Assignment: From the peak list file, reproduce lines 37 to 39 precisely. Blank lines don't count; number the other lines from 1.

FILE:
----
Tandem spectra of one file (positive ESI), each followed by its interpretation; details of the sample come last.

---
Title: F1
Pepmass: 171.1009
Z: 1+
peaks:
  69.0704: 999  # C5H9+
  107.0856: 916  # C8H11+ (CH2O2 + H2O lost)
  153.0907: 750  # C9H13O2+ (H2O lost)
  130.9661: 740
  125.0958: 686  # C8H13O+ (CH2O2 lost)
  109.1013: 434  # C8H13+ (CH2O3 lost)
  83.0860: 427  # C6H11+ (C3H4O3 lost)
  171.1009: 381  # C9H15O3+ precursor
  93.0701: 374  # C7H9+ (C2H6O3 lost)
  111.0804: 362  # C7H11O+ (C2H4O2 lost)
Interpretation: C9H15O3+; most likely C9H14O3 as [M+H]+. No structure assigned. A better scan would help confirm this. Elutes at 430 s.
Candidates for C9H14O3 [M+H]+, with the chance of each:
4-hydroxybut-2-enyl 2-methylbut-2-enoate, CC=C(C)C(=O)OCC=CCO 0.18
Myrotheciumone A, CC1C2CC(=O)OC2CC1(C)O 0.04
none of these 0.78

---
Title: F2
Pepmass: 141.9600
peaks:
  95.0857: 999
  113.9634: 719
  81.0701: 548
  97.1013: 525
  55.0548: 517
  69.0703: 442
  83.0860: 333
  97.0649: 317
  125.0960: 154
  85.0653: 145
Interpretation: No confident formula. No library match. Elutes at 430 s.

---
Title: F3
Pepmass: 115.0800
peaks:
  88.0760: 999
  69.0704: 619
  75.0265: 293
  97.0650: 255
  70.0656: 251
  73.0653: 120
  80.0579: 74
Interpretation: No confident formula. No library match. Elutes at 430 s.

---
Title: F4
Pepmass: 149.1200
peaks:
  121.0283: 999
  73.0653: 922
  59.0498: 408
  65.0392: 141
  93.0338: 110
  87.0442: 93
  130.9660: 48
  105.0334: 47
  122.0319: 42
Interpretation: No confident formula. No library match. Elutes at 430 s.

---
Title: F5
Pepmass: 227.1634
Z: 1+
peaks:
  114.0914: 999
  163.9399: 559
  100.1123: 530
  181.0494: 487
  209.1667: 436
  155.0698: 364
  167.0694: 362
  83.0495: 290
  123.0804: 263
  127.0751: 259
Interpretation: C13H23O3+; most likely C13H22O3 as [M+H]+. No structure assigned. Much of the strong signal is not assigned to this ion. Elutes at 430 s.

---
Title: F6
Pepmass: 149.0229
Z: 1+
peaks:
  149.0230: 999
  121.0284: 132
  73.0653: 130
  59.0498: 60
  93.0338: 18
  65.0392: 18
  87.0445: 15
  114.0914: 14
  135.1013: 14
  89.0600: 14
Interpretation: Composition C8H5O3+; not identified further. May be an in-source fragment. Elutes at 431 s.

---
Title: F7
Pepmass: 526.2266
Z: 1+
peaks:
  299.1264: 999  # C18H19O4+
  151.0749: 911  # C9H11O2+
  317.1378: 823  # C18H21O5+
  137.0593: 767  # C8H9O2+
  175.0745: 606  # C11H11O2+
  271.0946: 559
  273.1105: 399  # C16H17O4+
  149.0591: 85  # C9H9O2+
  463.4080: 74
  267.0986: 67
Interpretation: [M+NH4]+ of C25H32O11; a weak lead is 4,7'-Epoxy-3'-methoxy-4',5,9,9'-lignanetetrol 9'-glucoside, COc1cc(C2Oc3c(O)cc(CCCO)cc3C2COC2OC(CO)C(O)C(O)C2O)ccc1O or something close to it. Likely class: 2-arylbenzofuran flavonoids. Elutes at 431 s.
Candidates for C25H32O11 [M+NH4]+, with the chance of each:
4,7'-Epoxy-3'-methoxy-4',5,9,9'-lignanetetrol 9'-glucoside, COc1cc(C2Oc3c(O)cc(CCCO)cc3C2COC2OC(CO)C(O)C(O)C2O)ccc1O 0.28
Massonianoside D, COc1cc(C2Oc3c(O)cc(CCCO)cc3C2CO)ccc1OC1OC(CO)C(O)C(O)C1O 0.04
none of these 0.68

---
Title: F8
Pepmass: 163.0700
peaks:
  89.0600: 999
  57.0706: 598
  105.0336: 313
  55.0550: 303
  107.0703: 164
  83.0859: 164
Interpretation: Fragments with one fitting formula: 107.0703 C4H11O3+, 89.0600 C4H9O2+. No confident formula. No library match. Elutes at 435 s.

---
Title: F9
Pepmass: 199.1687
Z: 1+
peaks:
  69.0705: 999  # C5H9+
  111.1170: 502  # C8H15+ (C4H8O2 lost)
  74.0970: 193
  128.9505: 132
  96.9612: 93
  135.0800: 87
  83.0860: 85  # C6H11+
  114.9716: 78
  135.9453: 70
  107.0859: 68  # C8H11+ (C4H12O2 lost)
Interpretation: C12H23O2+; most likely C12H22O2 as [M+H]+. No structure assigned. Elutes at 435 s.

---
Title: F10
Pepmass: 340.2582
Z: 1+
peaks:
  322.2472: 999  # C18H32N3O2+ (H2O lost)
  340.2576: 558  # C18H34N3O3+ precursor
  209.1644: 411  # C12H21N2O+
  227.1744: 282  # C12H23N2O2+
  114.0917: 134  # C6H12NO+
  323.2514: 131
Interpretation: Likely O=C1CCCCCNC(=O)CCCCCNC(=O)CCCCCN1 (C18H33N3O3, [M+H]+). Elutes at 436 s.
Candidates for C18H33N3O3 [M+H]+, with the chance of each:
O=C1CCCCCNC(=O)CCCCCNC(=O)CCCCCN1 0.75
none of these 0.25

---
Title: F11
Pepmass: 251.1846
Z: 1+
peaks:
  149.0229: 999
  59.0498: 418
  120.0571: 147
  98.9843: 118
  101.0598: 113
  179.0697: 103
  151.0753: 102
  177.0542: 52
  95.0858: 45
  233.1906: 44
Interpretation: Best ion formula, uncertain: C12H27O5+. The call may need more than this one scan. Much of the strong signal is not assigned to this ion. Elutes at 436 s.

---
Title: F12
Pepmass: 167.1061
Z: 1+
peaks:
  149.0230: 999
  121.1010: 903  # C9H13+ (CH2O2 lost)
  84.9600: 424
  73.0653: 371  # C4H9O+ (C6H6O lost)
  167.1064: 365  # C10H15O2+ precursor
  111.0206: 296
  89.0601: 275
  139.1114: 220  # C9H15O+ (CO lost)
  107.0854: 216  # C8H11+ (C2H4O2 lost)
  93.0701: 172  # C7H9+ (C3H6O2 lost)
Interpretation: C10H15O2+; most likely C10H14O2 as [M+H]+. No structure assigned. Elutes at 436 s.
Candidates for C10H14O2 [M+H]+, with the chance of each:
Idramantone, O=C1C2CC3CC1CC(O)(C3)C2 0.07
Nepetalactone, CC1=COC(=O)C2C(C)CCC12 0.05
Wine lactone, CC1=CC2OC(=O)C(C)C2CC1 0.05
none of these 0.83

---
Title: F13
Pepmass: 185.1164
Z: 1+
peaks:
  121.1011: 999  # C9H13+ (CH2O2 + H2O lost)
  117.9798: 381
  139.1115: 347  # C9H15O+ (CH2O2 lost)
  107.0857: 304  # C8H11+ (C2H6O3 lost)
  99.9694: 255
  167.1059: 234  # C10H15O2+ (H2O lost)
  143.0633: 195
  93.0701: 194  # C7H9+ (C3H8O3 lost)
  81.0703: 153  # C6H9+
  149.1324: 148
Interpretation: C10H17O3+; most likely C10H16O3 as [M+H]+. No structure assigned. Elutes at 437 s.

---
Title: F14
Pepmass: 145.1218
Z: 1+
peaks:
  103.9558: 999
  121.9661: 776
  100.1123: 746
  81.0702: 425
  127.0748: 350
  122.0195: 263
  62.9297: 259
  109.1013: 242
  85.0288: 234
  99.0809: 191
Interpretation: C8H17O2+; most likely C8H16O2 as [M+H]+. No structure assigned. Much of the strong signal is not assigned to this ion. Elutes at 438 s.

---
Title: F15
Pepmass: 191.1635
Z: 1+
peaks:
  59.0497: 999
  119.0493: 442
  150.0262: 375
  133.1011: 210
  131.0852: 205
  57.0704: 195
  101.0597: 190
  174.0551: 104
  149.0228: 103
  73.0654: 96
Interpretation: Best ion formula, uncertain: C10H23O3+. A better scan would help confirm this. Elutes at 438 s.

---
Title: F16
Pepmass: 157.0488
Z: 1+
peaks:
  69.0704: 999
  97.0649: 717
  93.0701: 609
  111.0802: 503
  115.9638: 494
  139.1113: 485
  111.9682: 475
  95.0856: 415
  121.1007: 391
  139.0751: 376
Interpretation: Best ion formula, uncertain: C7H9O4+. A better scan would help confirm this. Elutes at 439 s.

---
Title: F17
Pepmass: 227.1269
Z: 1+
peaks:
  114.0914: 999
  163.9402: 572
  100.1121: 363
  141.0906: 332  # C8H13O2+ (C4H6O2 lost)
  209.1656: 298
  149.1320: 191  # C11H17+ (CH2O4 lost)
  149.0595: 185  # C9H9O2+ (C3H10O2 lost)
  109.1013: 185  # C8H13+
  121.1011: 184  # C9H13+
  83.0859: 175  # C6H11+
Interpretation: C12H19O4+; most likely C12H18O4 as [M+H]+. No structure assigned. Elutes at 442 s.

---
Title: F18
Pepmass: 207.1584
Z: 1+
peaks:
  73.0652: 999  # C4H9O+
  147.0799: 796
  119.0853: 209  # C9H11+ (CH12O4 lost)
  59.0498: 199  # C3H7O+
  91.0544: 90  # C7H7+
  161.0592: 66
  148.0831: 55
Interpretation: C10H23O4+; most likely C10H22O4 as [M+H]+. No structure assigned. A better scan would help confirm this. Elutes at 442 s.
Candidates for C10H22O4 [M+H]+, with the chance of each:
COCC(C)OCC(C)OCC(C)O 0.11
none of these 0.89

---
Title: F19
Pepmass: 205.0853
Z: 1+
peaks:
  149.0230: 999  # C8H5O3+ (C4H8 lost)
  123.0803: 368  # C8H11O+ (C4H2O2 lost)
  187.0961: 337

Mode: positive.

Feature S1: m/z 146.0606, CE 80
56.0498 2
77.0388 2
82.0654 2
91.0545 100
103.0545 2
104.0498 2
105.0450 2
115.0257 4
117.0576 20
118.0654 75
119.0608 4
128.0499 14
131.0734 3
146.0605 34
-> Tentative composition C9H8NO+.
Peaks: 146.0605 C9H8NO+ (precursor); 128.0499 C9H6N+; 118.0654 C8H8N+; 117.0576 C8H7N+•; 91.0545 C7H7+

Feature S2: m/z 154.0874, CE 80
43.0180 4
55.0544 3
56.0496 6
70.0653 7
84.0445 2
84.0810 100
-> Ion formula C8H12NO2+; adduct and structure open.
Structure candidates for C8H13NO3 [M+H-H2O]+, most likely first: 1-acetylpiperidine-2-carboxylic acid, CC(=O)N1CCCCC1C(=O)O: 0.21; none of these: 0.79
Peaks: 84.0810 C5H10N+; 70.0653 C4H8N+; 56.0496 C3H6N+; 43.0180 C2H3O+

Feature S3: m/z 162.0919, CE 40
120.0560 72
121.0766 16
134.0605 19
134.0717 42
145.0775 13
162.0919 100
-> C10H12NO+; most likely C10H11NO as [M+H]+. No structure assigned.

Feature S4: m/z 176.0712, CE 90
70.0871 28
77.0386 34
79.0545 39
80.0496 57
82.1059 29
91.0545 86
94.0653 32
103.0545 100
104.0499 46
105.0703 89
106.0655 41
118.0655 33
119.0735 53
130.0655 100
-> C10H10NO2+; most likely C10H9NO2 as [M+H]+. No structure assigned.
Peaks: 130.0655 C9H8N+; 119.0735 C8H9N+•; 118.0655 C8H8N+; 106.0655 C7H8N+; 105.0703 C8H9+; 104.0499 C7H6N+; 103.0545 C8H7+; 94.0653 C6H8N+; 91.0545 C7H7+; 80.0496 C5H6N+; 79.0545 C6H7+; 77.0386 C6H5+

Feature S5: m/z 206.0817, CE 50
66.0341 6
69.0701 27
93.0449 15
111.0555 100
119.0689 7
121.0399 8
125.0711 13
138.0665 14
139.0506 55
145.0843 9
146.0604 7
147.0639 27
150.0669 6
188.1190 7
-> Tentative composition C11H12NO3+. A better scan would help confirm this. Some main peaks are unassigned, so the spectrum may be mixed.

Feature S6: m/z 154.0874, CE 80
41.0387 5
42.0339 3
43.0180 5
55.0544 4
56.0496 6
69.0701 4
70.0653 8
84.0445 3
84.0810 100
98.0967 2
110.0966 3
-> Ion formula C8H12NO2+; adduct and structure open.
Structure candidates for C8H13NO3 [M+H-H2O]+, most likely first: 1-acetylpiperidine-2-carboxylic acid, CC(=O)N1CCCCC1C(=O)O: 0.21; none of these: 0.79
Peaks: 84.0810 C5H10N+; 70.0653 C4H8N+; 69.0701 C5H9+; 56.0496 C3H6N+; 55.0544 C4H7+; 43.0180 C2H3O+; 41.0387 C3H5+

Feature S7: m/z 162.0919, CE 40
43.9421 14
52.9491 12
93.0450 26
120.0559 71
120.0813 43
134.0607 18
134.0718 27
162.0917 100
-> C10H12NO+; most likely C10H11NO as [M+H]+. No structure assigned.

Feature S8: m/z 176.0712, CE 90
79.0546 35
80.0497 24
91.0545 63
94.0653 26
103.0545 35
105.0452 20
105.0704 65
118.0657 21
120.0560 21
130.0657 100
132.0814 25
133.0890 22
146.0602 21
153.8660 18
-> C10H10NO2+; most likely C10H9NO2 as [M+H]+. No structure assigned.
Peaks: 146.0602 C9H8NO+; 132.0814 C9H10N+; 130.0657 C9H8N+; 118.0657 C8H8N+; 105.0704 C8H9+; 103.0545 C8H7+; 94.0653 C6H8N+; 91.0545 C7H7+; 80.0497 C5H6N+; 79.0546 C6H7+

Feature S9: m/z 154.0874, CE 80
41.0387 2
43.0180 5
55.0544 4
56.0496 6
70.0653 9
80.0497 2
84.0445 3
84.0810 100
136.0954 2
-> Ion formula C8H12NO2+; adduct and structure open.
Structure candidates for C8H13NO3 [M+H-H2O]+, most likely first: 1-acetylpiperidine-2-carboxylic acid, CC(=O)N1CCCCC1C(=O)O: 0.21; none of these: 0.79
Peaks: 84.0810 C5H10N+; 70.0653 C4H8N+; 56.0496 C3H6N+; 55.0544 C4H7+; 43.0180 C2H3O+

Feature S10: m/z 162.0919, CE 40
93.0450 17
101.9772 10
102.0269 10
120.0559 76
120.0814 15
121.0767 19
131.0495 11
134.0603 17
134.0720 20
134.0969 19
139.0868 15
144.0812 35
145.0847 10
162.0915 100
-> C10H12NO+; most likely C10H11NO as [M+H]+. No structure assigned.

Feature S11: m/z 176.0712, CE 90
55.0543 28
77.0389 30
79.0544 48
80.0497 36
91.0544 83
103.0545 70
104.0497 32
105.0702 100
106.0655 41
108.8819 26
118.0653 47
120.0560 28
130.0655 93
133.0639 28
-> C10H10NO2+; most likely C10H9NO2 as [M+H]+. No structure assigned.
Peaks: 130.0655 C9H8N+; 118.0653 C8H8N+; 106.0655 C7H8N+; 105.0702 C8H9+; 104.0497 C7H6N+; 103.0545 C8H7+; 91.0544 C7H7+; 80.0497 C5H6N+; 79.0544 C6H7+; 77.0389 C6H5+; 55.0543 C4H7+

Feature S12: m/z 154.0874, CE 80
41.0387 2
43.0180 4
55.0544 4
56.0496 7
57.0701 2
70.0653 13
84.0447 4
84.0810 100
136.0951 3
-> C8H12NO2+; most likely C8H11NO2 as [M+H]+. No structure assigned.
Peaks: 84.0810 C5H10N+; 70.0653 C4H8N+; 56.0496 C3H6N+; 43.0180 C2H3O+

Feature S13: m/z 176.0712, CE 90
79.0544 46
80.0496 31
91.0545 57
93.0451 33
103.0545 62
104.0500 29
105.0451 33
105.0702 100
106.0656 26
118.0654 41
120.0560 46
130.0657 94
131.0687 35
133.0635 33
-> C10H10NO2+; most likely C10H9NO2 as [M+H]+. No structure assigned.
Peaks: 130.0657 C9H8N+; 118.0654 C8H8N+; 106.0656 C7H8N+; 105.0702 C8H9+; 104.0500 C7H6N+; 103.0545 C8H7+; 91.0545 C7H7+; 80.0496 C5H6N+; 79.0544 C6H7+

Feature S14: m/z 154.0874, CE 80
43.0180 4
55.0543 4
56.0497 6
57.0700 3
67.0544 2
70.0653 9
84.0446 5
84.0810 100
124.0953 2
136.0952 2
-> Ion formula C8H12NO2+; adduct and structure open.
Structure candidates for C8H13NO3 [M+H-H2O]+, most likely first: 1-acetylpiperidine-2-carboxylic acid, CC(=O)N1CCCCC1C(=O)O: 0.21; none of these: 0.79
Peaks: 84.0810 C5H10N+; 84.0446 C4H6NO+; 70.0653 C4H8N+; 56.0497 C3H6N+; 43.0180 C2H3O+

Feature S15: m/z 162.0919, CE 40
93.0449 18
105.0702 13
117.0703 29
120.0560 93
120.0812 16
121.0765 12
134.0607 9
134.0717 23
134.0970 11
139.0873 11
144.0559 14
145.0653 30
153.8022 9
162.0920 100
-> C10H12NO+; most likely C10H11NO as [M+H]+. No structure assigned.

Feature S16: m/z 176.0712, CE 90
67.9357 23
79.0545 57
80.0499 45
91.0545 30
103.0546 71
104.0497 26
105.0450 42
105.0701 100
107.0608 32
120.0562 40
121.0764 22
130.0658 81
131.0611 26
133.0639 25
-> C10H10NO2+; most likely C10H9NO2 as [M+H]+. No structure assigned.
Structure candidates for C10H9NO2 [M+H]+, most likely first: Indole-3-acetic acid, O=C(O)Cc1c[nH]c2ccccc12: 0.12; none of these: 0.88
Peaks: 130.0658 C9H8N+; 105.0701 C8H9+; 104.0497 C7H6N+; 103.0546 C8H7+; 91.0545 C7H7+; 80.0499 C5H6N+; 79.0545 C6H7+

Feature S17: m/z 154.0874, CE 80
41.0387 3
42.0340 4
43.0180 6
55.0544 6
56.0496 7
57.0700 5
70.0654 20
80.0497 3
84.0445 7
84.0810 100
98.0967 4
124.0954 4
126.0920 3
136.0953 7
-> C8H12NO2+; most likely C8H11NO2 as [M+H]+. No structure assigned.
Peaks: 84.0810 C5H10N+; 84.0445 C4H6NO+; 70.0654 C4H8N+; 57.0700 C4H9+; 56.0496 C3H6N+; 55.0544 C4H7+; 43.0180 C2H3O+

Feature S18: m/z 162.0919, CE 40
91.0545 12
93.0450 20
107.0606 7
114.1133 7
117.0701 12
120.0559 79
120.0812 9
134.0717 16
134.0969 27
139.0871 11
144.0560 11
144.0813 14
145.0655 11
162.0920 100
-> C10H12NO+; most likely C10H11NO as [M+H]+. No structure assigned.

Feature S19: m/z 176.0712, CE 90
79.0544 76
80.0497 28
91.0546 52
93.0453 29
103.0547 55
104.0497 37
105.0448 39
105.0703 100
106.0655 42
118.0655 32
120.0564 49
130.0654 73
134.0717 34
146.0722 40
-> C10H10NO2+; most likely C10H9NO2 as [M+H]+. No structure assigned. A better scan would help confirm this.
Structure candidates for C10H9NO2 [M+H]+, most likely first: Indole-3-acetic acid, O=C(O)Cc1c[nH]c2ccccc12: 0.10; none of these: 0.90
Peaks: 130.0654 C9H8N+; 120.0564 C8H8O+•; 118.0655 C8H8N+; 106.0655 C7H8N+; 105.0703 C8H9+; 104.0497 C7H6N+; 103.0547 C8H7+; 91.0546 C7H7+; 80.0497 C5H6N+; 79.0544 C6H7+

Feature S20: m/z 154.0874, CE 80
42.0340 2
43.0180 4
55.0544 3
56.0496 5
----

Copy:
---
Title: F3
Pepmass: 115.0800